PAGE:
In this way, a diverse set of suppliers can be engaged and evaluated, taking into account different information sets submitted as part of the process and fitting them into different buyer evaluation matrices.
This is all pretty simple - in fact, overcomplicating the process nearly always backfires.
In order for these steps to be taken successfully, a business needs the tools to engage with a large number of suppliers who could fulfil their requirements, and the ability to look back and interrogate the data on how their teams have made their choices. And that’s where many businesses falter: relying on obscure information lurking in email chains and clogged individual inboxes, creating information silos and tribal knowledge that is practically impossible to disentangle.
To combat this, and create the kind of diverse supply chain that will give them an advantage, procurement professionals must engage with the growing number of agile digital business solutions out there. By this, I do not mean engaging in “multi-year digital transformation projects” that destroy more value than they create. I mean the fast-moving, agile, value-creating digital tools that are now available to businesses and can be deployed in days, not months (or years).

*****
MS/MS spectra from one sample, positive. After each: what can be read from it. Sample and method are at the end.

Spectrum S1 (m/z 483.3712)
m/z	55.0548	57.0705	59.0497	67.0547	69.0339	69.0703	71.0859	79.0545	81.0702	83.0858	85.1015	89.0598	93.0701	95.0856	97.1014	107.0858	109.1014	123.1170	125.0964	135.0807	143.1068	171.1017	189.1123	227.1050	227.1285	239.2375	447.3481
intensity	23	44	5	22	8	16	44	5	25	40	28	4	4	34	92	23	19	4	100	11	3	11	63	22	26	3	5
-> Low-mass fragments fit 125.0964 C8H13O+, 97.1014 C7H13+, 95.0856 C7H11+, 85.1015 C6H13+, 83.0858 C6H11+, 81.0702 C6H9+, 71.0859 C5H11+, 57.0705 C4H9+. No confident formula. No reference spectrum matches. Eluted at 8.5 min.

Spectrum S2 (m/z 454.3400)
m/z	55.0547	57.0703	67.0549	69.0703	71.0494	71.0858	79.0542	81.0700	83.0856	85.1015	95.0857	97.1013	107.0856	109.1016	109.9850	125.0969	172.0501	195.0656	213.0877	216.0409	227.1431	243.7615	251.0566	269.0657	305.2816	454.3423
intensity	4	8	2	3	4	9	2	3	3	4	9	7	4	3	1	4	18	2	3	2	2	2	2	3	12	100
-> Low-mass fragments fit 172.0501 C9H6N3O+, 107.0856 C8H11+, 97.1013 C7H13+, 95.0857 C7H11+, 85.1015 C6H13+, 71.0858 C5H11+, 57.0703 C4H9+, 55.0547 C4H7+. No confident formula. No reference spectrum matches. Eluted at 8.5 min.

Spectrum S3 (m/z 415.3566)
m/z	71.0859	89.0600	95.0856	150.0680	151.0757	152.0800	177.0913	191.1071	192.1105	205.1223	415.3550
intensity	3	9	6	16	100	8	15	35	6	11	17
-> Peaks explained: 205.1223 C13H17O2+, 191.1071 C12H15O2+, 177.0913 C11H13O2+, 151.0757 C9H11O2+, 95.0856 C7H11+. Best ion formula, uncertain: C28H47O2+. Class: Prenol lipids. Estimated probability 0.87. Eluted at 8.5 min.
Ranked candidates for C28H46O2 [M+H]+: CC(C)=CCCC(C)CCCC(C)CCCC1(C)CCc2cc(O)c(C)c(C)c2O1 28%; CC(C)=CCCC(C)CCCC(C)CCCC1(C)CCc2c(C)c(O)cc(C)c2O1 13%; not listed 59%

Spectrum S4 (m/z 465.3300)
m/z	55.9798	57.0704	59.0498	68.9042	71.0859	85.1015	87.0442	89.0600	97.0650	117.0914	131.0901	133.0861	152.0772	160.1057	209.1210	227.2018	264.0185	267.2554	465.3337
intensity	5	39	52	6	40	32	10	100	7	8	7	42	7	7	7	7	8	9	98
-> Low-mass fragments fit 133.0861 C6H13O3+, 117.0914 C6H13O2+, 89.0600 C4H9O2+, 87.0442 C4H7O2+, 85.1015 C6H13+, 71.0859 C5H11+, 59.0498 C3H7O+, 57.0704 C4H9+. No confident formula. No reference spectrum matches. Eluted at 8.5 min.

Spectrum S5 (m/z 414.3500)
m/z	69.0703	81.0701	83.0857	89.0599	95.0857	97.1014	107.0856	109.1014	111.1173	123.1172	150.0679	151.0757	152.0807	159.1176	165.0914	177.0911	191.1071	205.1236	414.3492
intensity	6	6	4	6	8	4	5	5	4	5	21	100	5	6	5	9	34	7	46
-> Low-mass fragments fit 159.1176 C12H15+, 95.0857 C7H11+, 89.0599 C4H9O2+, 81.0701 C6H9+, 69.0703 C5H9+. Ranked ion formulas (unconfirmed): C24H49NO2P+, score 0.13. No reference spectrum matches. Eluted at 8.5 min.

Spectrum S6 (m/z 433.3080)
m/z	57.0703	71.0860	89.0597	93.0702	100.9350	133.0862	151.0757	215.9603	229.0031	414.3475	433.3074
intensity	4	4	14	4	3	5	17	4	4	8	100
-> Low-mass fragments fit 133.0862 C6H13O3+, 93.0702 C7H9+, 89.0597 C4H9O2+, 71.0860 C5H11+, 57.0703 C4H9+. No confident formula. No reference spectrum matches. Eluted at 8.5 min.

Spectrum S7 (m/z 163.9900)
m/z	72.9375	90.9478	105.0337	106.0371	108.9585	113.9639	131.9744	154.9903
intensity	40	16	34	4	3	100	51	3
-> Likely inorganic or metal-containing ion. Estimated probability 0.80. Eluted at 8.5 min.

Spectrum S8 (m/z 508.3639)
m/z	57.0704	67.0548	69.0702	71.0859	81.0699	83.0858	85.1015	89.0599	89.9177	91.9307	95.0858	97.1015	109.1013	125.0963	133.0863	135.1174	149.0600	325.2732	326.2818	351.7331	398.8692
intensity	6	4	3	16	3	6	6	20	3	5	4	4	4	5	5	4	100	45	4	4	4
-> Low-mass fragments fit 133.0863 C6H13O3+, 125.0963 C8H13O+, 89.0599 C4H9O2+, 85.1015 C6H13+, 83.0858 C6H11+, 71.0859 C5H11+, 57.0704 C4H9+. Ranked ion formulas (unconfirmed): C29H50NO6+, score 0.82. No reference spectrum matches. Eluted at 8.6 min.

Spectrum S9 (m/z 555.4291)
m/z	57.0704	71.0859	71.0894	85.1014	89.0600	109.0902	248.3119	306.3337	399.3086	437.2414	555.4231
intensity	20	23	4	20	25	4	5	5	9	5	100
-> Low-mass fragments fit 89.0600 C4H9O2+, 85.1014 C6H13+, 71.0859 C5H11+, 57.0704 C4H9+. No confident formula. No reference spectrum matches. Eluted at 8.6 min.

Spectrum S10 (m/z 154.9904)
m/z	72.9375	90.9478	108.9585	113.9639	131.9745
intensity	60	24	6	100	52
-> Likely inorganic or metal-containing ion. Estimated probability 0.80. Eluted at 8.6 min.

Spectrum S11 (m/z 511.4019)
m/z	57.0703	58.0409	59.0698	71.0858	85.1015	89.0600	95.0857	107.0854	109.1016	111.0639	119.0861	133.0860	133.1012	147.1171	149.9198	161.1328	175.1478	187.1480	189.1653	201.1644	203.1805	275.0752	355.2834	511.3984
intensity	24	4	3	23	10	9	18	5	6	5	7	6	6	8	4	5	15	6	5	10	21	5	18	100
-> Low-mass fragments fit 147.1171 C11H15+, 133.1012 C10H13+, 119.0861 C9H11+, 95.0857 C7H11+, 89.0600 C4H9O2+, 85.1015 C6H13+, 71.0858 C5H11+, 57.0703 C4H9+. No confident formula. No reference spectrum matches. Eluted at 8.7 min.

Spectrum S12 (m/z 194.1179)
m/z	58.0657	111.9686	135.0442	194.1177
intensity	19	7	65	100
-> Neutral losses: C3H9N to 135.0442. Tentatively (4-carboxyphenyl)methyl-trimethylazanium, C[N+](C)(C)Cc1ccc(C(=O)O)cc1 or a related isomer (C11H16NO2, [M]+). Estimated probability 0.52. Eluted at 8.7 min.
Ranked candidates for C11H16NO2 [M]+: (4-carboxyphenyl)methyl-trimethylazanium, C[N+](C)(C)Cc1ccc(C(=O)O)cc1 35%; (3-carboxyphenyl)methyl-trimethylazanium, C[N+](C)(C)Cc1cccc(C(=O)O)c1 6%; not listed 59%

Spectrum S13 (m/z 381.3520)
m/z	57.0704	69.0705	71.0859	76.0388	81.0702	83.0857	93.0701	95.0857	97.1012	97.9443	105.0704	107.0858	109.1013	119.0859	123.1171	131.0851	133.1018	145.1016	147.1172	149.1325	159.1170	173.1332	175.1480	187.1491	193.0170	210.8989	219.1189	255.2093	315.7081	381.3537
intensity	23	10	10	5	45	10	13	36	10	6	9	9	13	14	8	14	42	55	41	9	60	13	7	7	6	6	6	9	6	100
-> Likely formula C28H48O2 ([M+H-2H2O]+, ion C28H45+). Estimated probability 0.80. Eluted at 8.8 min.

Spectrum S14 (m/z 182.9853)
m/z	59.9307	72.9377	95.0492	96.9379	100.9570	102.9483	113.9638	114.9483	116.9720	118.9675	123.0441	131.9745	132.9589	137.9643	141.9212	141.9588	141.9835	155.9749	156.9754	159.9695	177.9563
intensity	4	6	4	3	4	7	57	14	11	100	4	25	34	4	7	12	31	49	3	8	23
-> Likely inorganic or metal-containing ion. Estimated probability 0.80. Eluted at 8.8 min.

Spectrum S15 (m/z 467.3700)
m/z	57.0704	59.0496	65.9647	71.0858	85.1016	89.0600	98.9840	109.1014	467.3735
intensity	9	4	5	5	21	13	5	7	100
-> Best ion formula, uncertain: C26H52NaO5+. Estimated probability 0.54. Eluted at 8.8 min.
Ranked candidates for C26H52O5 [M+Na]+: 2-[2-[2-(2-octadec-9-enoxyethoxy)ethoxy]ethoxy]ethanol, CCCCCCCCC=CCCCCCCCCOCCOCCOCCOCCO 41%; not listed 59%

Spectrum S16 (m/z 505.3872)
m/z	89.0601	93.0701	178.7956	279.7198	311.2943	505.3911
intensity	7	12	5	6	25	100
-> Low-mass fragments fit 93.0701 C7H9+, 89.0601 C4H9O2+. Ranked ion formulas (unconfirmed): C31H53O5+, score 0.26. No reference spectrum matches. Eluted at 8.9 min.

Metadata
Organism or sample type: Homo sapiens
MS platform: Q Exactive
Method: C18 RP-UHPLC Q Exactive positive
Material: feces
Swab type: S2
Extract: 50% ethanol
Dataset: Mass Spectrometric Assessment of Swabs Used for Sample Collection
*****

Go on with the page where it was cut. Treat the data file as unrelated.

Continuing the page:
The RFx process and all informational flows can be consolidated into one single digital cloud-based workspace, which is delightful to use and requires no training, making the spaghetti-web of emails and attachments between users a thing of the past. In this way, the cost of engaging with more suppliers can be minimised, businesses can have real-time visibility of what is happening amongst all participants, and selection processes can be semi-automated and standardised. This simplicity leads to higher levels of competition, higher diversity in the supplier base and the ability for buyers to have more resilient processes for when there are choppy waters out at sea.